Hiring diverse talent isn’t enough—create a Talent Brand Strategy

Building a diverse workforce has become a key business strategy, especially in today’s fast-paced, global marketplace. But, making profound shifts in the makeup of a workforce cannot be achieved overnight. There is also no one-size-fits-all approach to achieving a diverse workplace, but one key strategy is to examine how your current workforce feels.  Yes, feels. Marketing is about how a product or service makes you feel.  And, your employees are your best marketing tool. 

Growing up, my late mother would always to say to me –“Punam, it doesn’t matter what you say to the people around you, what they will remember is what you do, and how that made them feel!”   Words I try to live by even today. 

And, now this is my number one advice to my clients.   

When it comes to diversity and equity, it really doesn’t matter what an employer says either in their handbook, on their website, or as part of their mission statement—what matters most is what they do. And, what they do will either make their employees feel good or bad or worst of all, nothing.  And, that is what they will remember and tell the world. 

The data show that when an employer does this right, it provides tangible and strategic benefits such as allowing the business to expand into new markets, cultivate new avenues of doing business, attract better talent or clients, and achieve higher profitability.  Therefore, diversity programs must be a part of your brand and embedded into every aspect of the company’s vision, strategy, and most importantly experience. 

I started to think about this when I recently read a consumer survey in connection to brands and social justice or diversity programs.  It reported that 50% of those surveyed believe brands should publicly speak out against racial injustice and systemic racism and brands that are perceived (code for making you feel) as addressing racial issues well are three times more trusted than those that aren’t.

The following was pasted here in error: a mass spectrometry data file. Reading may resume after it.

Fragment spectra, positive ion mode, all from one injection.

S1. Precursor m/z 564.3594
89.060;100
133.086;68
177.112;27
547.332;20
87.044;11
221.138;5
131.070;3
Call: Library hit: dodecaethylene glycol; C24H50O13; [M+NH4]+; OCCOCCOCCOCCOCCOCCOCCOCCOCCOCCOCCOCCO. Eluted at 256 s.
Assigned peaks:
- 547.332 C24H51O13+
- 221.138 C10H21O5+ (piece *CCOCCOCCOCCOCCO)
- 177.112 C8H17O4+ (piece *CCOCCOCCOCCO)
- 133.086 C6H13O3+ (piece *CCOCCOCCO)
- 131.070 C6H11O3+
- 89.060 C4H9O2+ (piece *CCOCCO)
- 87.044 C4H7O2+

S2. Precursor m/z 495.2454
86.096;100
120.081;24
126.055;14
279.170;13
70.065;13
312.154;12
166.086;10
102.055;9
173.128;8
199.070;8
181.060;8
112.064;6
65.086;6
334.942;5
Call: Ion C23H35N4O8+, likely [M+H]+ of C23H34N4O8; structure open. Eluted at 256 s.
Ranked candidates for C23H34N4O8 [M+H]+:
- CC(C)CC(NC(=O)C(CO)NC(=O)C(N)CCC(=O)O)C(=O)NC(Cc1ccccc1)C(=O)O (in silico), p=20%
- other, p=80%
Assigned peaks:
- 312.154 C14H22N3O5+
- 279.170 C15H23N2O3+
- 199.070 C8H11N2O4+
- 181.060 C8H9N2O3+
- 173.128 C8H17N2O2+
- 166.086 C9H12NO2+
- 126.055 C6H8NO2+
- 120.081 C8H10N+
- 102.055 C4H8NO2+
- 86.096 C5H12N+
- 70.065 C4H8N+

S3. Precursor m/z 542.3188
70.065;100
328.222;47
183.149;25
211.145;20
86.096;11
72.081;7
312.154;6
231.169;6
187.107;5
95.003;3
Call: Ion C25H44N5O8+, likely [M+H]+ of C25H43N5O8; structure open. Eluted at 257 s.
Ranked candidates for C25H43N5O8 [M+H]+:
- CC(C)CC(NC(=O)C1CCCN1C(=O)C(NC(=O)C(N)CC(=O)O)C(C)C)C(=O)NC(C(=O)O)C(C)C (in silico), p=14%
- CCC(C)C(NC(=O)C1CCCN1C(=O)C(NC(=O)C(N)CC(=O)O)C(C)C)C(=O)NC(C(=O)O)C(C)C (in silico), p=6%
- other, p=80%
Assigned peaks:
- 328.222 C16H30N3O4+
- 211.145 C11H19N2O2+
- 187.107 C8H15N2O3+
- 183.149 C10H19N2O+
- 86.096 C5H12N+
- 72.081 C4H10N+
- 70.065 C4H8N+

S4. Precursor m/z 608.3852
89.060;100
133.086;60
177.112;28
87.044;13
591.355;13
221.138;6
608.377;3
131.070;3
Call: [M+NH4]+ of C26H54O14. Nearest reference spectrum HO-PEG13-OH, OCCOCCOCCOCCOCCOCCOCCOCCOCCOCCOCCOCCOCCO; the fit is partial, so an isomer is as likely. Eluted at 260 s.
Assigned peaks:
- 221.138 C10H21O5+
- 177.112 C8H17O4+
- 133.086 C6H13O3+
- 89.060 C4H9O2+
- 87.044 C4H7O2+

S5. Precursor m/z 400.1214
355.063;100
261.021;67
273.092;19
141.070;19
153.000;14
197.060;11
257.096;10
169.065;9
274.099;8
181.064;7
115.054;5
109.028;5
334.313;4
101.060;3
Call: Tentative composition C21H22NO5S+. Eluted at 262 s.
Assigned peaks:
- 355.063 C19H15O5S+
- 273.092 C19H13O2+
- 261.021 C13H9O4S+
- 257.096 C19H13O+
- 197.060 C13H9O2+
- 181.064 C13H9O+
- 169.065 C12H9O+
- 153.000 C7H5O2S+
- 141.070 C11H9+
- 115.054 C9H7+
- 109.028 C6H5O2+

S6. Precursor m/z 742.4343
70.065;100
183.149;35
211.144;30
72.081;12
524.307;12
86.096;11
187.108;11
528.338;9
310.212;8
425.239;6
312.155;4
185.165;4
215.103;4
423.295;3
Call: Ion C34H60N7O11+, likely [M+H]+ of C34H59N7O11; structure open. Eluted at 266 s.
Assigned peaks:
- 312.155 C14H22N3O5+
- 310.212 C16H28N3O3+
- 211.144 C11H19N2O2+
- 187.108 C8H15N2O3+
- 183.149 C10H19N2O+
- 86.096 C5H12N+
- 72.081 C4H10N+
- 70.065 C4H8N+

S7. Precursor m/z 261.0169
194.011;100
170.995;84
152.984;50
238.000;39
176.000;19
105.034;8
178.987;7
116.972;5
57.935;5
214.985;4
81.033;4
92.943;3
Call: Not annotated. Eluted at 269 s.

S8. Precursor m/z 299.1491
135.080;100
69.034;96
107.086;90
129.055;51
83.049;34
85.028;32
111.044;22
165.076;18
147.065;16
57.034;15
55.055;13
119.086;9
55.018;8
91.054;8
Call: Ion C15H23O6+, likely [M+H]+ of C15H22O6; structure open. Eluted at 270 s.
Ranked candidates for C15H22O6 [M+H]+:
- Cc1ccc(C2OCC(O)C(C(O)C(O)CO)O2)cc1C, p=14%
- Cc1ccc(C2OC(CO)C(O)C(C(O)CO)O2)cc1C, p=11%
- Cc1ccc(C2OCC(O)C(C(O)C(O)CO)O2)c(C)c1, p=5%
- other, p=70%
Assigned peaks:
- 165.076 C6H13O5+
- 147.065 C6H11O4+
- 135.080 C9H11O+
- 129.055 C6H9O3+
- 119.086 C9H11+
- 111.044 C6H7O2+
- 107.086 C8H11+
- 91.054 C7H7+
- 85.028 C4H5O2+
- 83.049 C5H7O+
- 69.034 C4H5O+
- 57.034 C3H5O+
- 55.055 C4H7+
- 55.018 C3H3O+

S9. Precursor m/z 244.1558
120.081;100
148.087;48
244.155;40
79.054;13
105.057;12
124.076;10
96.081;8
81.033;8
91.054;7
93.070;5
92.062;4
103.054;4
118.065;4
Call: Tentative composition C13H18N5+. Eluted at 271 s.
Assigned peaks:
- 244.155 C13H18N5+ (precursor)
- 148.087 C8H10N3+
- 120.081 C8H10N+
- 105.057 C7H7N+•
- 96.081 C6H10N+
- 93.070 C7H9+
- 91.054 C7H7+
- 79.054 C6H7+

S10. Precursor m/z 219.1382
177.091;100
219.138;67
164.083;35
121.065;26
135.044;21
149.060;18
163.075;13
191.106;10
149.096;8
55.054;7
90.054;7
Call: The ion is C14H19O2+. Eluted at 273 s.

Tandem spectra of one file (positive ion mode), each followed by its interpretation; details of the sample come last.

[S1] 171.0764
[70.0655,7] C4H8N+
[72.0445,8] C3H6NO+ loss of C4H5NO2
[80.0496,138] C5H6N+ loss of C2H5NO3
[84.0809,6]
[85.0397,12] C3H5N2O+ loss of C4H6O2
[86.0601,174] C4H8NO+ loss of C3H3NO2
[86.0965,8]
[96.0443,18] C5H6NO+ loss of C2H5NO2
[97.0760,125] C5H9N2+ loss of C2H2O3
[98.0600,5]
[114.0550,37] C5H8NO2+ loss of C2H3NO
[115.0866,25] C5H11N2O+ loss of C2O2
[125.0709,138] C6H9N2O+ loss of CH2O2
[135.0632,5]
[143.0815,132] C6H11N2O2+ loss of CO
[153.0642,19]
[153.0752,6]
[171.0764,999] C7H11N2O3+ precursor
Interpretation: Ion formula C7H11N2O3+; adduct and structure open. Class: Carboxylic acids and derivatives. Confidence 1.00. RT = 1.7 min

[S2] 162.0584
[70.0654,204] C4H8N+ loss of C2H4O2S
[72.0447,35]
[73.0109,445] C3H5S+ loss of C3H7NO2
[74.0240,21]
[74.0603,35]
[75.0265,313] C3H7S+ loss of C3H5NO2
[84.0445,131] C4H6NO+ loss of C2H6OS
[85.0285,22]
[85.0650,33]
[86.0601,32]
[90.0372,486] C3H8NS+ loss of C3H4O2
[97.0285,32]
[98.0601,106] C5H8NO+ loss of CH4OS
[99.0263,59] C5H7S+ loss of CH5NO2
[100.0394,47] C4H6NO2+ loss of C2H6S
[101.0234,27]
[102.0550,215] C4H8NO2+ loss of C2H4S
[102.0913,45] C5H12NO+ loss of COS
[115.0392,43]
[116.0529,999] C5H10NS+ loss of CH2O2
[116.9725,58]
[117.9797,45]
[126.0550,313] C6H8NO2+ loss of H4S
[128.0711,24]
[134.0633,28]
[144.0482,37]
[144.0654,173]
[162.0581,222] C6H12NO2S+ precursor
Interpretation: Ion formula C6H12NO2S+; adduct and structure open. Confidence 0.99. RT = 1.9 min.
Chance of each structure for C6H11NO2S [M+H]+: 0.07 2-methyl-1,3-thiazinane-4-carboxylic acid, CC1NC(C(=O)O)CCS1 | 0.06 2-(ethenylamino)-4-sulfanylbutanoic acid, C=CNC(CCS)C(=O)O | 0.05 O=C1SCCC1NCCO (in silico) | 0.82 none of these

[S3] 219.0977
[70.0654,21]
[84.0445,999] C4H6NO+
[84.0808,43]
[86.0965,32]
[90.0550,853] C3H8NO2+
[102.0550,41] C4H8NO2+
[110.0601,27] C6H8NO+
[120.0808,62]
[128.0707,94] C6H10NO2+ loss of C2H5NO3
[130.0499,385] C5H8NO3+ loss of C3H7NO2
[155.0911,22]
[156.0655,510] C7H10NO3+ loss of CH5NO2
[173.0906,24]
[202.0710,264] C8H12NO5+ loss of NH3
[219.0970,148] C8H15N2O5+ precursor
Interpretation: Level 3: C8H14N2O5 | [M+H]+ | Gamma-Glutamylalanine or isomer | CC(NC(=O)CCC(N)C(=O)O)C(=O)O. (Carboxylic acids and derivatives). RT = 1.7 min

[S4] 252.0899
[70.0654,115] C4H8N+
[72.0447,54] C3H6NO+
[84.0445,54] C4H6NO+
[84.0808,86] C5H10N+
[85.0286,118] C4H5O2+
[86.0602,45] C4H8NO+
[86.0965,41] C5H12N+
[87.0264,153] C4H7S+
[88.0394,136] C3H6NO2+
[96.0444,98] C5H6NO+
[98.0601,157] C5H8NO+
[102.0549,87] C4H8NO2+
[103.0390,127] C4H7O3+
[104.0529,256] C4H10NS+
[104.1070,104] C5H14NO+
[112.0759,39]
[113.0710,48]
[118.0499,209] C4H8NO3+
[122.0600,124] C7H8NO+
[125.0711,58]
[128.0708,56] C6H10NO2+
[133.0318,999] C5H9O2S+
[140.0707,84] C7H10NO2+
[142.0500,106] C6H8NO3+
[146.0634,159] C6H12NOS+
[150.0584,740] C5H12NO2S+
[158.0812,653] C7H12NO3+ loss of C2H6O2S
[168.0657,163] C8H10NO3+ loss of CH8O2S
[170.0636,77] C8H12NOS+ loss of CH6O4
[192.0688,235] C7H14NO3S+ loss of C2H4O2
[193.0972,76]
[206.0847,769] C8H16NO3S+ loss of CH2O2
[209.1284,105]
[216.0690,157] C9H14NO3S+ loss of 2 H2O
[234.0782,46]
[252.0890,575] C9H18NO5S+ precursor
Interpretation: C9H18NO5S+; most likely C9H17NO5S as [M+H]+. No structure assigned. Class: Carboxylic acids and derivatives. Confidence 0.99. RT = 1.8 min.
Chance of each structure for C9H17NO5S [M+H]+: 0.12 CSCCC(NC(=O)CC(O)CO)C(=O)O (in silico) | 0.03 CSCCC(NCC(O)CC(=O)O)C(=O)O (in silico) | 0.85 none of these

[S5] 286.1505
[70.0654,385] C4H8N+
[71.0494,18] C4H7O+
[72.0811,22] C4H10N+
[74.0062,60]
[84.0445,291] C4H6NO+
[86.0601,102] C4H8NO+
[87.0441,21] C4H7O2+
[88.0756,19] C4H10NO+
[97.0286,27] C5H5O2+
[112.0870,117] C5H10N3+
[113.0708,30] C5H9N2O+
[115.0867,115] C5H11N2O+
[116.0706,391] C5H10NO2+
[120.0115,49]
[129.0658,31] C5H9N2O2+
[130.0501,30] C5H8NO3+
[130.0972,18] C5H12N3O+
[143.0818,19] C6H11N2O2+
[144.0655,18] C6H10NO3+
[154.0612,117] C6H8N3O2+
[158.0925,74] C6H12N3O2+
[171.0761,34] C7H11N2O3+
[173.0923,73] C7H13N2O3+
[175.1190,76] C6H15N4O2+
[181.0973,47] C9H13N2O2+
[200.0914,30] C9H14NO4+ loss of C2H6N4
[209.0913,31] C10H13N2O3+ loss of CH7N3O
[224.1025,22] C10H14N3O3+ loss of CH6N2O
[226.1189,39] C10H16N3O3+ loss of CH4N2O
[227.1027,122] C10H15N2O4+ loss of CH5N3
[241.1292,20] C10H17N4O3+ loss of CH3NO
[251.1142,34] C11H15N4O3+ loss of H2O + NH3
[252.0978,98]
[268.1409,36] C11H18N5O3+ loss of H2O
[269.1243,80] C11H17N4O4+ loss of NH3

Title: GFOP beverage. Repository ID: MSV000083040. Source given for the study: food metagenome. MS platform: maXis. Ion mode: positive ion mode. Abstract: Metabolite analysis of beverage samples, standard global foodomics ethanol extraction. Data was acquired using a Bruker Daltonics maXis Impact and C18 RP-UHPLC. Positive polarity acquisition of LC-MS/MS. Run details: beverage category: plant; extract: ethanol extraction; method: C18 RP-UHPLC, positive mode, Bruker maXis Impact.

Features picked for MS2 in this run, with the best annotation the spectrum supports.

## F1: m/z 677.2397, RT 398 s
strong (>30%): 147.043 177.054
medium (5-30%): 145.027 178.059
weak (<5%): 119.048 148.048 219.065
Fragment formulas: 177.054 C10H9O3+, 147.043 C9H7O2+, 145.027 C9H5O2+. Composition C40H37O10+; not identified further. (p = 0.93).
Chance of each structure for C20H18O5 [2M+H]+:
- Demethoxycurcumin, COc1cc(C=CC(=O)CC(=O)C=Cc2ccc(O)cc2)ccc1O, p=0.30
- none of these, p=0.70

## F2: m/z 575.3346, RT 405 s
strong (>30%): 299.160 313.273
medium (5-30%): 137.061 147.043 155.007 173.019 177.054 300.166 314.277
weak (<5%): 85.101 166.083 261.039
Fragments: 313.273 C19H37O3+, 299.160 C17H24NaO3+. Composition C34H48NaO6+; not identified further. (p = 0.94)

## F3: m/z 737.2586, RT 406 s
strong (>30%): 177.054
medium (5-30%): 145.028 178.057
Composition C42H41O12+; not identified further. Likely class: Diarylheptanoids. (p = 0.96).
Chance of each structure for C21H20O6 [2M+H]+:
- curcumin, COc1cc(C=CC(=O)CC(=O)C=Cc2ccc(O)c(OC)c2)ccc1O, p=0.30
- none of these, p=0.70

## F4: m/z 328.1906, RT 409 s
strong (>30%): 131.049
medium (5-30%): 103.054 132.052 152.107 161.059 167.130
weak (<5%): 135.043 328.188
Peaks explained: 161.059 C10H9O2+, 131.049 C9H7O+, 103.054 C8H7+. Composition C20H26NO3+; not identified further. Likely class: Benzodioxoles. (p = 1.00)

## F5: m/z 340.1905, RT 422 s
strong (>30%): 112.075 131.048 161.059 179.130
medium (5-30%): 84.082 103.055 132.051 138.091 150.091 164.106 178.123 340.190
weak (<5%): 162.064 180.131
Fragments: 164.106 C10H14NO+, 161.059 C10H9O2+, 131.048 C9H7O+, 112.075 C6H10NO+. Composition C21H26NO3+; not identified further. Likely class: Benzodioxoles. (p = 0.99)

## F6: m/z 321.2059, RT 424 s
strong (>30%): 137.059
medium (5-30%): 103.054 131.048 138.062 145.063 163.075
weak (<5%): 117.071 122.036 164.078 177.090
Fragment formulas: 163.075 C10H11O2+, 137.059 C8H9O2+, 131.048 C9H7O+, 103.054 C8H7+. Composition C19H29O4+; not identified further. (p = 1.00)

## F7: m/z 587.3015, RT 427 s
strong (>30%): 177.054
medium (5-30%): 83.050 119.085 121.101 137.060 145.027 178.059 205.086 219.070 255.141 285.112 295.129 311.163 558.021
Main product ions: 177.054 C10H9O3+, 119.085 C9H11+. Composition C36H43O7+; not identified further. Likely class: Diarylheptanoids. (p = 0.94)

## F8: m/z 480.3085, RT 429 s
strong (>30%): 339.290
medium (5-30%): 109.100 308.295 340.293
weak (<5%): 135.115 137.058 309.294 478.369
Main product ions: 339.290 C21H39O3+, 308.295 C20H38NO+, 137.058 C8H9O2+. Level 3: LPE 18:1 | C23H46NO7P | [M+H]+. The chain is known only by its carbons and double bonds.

This notion is re-affirmed in the 2020 study published by McKinsey, “Diversity wins: How inclusion matters.” That study also concluded that companies that adopt systematic, business-led approaches to diversity and inclusion along with bold action on inclusion reflected a wider increase in not only profitability to their counterparts, but a higher retention rate of their employees and a better overall employee experience.   

Look I know, it is challenging to create a workplace that is led by inclusive leadership and accountability among management as well as openness and freedom from bias and discrimination. It is hard to cultivate this.  But it is also imperative in today’s socially conscious, globally driven world. Your employees are your number one asset, and also your best tool to achieve this.  They not only work hard to meet the mission of the organization, but they are your marketing ambassadors to the world at large.  And, if you create a talent brand that allows your current employees to feel seen and heard, that not only will allow you to attract the best and brightest diverse candidates, but also retain them.  And that is the key.  If your employees feel like they belong, that directly translates better productivity and profitability. The data support this. It’s a win-win strategy.    

So let’s work together to create a talent brand that your employees, clients, and the community at large will remember! 


Diversity, equity, and inclusion has been the bedrock of our firm since we opened over 75 years ago. As we like to say, it is in our DNA. We believe that to foster diverse leadership and urge diversity of thought, we must do what we can to advance the conversation about diversity, equity, inclusion, accessibility, and belonging in the workplace and the communities in which our workplaces thrive. Through our blog, we share our insights from the perspective of both an employer and employee, regarding emerging issues that affect diverse leaders and workforces. We hope you enjoy our tidbits of legal and practical information, wisdom, and humor. Thanks for joining the conversation!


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